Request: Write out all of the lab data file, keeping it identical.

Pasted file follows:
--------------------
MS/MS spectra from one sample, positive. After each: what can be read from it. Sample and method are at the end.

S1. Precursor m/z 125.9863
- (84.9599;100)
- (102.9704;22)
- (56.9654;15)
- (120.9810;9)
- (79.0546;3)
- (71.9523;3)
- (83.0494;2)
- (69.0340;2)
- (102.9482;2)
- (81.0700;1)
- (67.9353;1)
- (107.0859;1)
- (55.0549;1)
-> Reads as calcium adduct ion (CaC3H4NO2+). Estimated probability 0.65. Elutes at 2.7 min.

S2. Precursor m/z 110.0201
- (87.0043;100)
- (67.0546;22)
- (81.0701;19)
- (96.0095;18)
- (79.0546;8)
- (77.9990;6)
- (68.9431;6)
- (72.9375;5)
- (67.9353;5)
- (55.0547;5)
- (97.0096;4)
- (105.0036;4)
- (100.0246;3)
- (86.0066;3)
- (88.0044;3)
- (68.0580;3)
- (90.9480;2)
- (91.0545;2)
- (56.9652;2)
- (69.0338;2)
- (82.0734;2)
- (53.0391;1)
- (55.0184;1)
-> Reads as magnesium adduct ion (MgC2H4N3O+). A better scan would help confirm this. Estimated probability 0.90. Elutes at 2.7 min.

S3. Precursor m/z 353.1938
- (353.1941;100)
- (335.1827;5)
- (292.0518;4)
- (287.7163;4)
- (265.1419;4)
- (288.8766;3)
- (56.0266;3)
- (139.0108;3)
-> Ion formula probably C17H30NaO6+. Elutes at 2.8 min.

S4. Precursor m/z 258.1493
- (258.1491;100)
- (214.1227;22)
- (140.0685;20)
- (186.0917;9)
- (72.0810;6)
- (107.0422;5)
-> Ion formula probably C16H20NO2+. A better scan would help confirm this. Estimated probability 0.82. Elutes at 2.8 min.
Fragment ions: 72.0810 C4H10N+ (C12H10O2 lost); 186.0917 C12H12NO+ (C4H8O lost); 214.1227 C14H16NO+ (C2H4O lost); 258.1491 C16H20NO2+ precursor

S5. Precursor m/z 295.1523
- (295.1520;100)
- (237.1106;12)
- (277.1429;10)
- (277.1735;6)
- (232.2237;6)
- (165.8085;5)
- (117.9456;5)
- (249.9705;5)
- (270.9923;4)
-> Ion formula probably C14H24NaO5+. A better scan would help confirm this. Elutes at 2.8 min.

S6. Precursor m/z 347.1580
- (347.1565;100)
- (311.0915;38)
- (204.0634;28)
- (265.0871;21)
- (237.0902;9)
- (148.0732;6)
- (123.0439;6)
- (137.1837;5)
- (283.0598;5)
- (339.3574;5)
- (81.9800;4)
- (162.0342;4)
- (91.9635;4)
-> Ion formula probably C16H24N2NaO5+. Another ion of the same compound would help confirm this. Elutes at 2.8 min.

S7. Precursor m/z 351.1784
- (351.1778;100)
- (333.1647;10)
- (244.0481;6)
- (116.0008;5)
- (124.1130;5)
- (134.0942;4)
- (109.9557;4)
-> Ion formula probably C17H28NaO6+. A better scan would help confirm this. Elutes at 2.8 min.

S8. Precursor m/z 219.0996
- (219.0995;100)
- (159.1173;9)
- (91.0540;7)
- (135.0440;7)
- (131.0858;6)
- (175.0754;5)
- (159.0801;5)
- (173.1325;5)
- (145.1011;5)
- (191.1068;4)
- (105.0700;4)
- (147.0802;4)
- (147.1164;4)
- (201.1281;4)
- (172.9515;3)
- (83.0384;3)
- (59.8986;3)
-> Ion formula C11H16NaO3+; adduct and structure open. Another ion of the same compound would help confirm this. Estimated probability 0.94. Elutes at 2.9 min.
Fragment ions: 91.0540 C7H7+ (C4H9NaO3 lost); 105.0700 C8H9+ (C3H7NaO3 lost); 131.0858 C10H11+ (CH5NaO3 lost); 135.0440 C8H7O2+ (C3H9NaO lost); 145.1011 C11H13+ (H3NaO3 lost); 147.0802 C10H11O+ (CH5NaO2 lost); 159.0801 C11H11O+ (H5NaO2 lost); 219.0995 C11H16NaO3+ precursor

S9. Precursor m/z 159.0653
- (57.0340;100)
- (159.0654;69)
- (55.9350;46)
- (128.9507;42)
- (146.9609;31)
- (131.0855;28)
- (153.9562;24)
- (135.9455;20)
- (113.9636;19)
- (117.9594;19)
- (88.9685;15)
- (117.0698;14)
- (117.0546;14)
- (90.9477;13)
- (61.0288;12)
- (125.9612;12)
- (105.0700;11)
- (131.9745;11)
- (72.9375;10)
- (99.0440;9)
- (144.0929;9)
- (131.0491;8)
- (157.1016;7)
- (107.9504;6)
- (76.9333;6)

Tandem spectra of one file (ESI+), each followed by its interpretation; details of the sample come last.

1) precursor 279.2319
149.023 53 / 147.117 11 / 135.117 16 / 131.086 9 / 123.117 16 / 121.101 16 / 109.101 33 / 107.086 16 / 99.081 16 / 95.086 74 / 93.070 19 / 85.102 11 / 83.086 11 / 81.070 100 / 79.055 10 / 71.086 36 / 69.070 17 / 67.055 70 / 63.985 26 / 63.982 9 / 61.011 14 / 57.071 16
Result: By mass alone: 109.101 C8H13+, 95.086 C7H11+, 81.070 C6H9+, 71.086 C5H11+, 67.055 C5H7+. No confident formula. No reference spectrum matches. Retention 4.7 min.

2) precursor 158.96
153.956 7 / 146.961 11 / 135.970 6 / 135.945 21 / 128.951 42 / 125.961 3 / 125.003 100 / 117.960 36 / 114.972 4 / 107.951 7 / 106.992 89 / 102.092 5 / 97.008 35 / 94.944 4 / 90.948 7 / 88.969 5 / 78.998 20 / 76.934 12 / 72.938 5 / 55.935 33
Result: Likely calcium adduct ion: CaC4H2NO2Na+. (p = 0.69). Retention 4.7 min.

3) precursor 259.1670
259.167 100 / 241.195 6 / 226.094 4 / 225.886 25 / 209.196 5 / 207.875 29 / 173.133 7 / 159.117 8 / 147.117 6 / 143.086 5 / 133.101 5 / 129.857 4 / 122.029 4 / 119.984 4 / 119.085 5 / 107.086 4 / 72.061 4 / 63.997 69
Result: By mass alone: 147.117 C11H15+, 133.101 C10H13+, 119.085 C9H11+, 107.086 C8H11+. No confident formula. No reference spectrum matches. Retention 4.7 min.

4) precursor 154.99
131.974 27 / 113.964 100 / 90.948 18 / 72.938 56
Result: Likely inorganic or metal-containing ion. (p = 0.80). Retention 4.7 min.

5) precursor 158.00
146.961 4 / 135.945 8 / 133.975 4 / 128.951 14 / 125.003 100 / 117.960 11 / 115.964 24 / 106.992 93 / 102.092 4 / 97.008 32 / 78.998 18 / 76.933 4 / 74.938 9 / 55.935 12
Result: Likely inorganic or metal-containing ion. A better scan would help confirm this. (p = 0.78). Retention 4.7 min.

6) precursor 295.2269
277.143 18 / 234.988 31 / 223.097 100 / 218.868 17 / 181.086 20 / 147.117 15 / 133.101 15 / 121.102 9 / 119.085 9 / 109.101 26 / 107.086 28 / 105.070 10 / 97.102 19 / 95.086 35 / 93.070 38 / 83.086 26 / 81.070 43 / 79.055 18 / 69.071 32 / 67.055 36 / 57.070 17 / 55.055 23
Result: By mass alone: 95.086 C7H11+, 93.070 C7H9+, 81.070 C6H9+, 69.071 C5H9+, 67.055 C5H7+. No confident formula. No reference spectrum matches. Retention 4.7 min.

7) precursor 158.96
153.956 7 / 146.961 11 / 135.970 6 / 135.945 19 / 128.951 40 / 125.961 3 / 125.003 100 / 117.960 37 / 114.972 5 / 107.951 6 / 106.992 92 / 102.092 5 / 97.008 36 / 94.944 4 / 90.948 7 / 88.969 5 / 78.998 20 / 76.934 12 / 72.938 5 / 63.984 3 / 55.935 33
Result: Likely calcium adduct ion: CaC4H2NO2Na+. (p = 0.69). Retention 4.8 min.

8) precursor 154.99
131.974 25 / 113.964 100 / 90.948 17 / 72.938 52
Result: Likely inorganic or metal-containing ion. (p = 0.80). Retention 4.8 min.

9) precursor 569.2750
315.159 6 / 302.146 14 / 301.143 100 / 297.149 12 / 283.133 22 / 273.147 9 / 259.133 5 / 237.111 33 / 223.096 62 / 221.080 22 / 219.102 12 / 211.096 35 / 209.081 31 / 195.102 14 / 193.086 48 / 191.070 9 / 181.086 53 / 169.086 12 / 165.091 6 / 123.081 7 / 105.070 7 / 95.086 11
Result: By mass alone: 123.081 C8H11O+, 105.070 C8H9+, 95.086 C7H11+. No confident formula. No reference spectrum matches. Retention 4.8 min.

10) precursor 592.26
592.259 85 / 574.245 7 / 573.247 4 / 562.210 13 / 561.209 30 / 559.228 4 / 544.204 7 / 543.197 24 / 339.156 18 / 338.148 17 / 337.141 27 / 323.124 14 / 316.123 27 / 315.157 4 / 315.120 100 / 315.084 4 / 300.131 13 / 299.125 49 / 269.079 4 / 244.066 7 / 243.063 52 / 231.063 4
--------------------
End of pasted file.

MS/MS spectra from one sample, positive. After each: what can be read from it. Sample and method are at the end.

S1. Precursor m/z 125.9863
- (84.9599;100)
- (102.9704;22)
- (56.9654;15)
- (120.9810;9)
- (79.0546;3)
- (71.9523;3)
- (83.0494;2)
- (69.0340;2)
- (102.9482;2)
- (81.0700;1)
- (67.9353;1)
- (107.0859;1)
- (55.0549;1)
-> Reads as calcium adduct ion (CaC3H4NO2+). Estimated probability 0.65. Elutes at 2.7 min.

S2. Precursor m/z 110.0201
- (87.0043;100)
- (67.0546;22)
- (81.0701;19)
- (96.0095;18)
- (79.0546;8)
- (77.9990;6)
- (68.9431;6)
- (72.9375;5)
- (67.9353;5)
- (55.0547;5)
- (97.0096;4)
- (105.0036;4)
- (100.0246;3)
- (86.0066;3)
- (88.0044;3)
- (68.0580;3)
- (90.9480;2)
- (91.0545;2)
- (56.9652;2)
- (69.0338;2)
- (82.0734;2)
- (53.0391;1)
- (55.0184;1)
-> Reads as magnesium adduct ion (MgC2H4N3O+). A better scan would help confirm this. Estimated probability 0.90. Elutes at 2.7 min.

S3. Precursor m/z 353.1938
- (353.1941;100)
- (335.1827;5)
- (292.0518;4)
- (287.7163;4)
- (265.1419;4)
- (288.8766;3)
- (56.0266;3)
- (139.0108;3)
-> Ion formula probably C17H30NaO6+. Elutes at 2.8 min.

S4. Precursor m/z 258.1493
- (258.1491;100)
- (214.1227;22)
- (140.0685;20)
- (186.0917;9)
- (72.0810;6)
- (107.0422;5)
-> Ion formula probably C16H20NO2+. A better scan would help confirm this. Estimated probability 0.82. Elutes at 2.8 min.
Fragment ions: 72.0810 C4H10N+ (C12H10O2 lost); 186.0917 C12H12NO+ (C4H8O lost); 214.1227 C14H16NO+ (C2H4O lost); 258.1491 C16H20NO2+ precursor

S5. Precursor m/z 295.1523
- (295.1520;100)
- (237.1106;12)
- (277.1429;10)
- (277.1735;6)
- (232.2237;6)
- (165.8085;5)
- (117.9456;5)
- (249.9705;5)
- (270.9923;4)
-> Ion formula probably C14H24NaO5+. A better scan would help confirm this. Elutes at 2.8 min.

S6. Precursor m/z 347.1580
- (347.1565;100)
- (311.0915;38)
- (204.0634;28)
- (265.0871;21)
- (237.0902;9)
- (148.0732;6)
- (123.0439;6)
- (137.1837;5)
- (283.0598;5)
- (339.3574;5)
- (81.9800;4)
- (162.0342;4)
- (91.9635;4)
-> Ion formula probably C16H24N2NaO5+. Another ion of the same compound would help confirm this. Elutes at 2.8 min.

S7. Precursor m/z 351.1784
- (351.1778;100)
- (333.1647;10)
- (244.0481;6)
- (116.0008;5)
- (124.1130;5)
- (134.0942;4)
- (109.9557;4)
-> Ion formula probably C17H28NaO6+. A better scan would help confirm this. Elutes at 2.8 min.

S8. Precursor m/z 219.0996
- (219.0995;100)
- (159.1173;9)
- (91.0540;7)
- (135.0440;7)
- (131.0858;6)
- (175.0754;5)
- (159.0801;5)
- (173.1325;5)
- (145.1011;5)
- (191.1068;4)
- (105.0700;4)
- (147.0802;4)
- (147.1164;4)
- (201.1281;4)
- (172.9515;3)
- (83.0384;3)
- (59.8986;3)
-> Ion formula C11H16NaO3+; adduct and structure open. Another ion of the same compound would help confirm this. Estimated probability 0.94. Elutes at 2.9 min.
Fragment ions: 91.0540 C7H7+ (C4H9NaO3 lost); 105.0700 C8H9+ (C3H7NaO3 lost); 131.0858 C10H11+ (CH5NaO3 lost); 135.0440 C8H7O2+ (C3H9NaO lost); 145.1011 C11H13+ (H3NaO3 lost); 147.0802 C10H11O+ (CH5NaO2 lost); 159.0801 C11H11O+ (H5NaO2 lost); 219.0995 C11H16NaO3+ precursor

S9. Precursor m/z 159.0653
- (57.0340;100)
- (159.0654;69)
- (55.9350;46)
- (128.9507;42)
- (146.9609;31)
- (131.0855;28)
- (153.9562;24)
- (135.9455;20)
- (113.9636;19)
- (117.9594;19)
- (88.9685;15)
- (117.0698;14)
- (117.0546;14)
- (90.9477;13)
- (61.0288;12)
- (125.9612;12)
- (105.0700;11)
- (131.9745;11)
- (72.9375;10)
- (99.0440;9)
- (144.0929;9)
- (131.0491;8)
- (157.1016;7)
- (107.9504;6)
- (76.9333;6)

Tandem spectra of one file (ESI+), each followed by its interpretation; details of the sample come last.

1) precursor 279.2319
149.023 53 / 147.117 11 / 135.117 16 / 131.086 9 / 123.117 16 / 121.101 16 / 109.101 33 / 107.086 16 / 99.081 16 / 95.086 74 / 93.070 19 / 85.102 11 / 83.086 11 / 81.070 100 / 79.055 10 / 71.086 36 / 69.070 17 / 67.055 70 / 63.985 26 / 63.982 9 / 61.011 14 / 57.071 16
Result: By mass alone: 109.101 C8H13+, 95.086 C7H11+, 81.070 C6H9+, 71.086 C5H11+, 67.055 C5H7+. No confident formula. No reference spectrum matches. Retention 4.7 min.

2) precursor 158.96
153.956 7 / 146.961 11 / 135.970 6 / 135.945 21 / 128.951 42 / 125.961 3 / 125.003 100 / 117.960 36 / 114.972 4 / 107.951 7 / 106.992 89 / 102.092 5 / 97.008 35 / 94.944 4 / 90.948 7 / 88.969 5 / 78.998 20 / 76.934 12 / 72.938 5 / 55.935 33
Result: Likely calcium adduct ion: CaC4H2NO2Na+. (p = 0.69). Retention 4.7 min.

3) precursor 259.1670
259.167 100 / 241.195 6 / 226.094 4 / 225.886 25 / 209.196 5 / 207.875 29 / 173.133 7 / 159.117 8 / 147.117 6 / 143.086 5 / 133.101 5 / 129.857 4 / 122.029 4 / 119.984 4 / 119.085 5 / 107.086 4 / 72.061 4 / 63.997 69
Result: By mass alone: 147.117 C11H15+, 133.101 C10H13+, 119.085 C9H11+, 107.086 C8H11+. No confident formula. No reference spectrum matches. Retention 4.7 min.

4) precursor 154.99
131.974 27 / 113.964 100 / 90.948 18 / 72.938 56
Result: Likely inorganic or metal-containing ion. (p = 0.80). Retention 4.7 min.

5) precursor 158.00
146.961 4 / 135.945 8 / 133.975 4 / 128.951 14 / 125.003 100 / 117.960 11 / 115.964 24 / 106.992 93 / 102.092 4 / 97.008 32 / 78.998 18 / 76.933 4 / 74.938 9 / 55.935 12
Result: Likely inorganic or metal-containing ion. A better scan would help confirm this. (p = 0.78). Retention 4.7 min.

6) precursor 295.2269
277.143 18 / 234.988 31 / 223.097 100 / 218.868 17 / 181.086 20 / 147.117 15 / 133.101 15 / 121.102 9 / 119.085 9 / 109.101 26 / 107.086 28 / 105.070 10 / 97.102 19 / 95.086 35 / 93.070 38 / 83.086 26 / 81.070 43 / 79.055 18 / 69.071 32 / 67.055 36 / 57.070 17 / 55.055 23
Result: By mass alone: 95.086 C7H11+, 93.070 C7H9+, 81.070 C6H9+, 69.071 C5H9+, 67.055 C5H7+. No confident formula. No reference spectrum matches. Retention 4.7 min.

7) precursor 158.96
153.956 7 / 146.961 11 / 135.970 6 / 135.945 19 / 128.951 40 / 125.961 3 / 125.003 100 / 117.960 37 / 114.972 5 / 107.951 6 / 106.992 92 / 102.092 5 / 97.008 36 / 94.944 4 / 90.948 7 / 88.969 5 / 78.998 20 / 76.934 12 / 72.938 5 / 63.984 3 / 55.935 33
Result: Likely calcium adduct ion: CaC4H2NO2Na+. (p = 0.69). Retention 4.8 min.

8) precursor 154.99
131.974 25 / 113.964 100 / 90.948 17 / 72.938 52
Result: Likely inorganic or metal-containing ion. (p = 0.80). Retention 4.8 min.

9) precursor 569.2750
315.159 6 / 302.146 14 / 301.143 100 / 297.149 12 / 283.133 22 / 273.147 9 / 259.133 5 / 237.111 33 / 223.096 62 / 221.080 22 / 219.102 12 / 211.096 35 / 209.081 31 / 195.102 14 / 193.086 48 / 191.070 9 / 181.086 53 / 169.086 12 / 165.091 6 / 123.081 7 / 105.070 7 / 95.086 11
Result: By mass alone: 123.081 C8H11O+, 105.070 C8H9+, 95.086 C7H11+. No confident formula. No reference spectrum matches. Retention 4.8 min.

10) precursor 592.26
592.259 85 / 574.245 7 / 573.247 4 / 562.210 13 / 561.209 30 / 559.228 4 / 544.204 7 / 543.197 24 / 339.156 18 / 338.148 17 / 337.141 27 / 323.124 14 / 316.123 27 / 315.157 4 / 315.120 100 / 315.084 4 / 300.131 13 / 299.125 49 / 269.079 4 / 244.066 7 / 243.063 52 / 231.063 4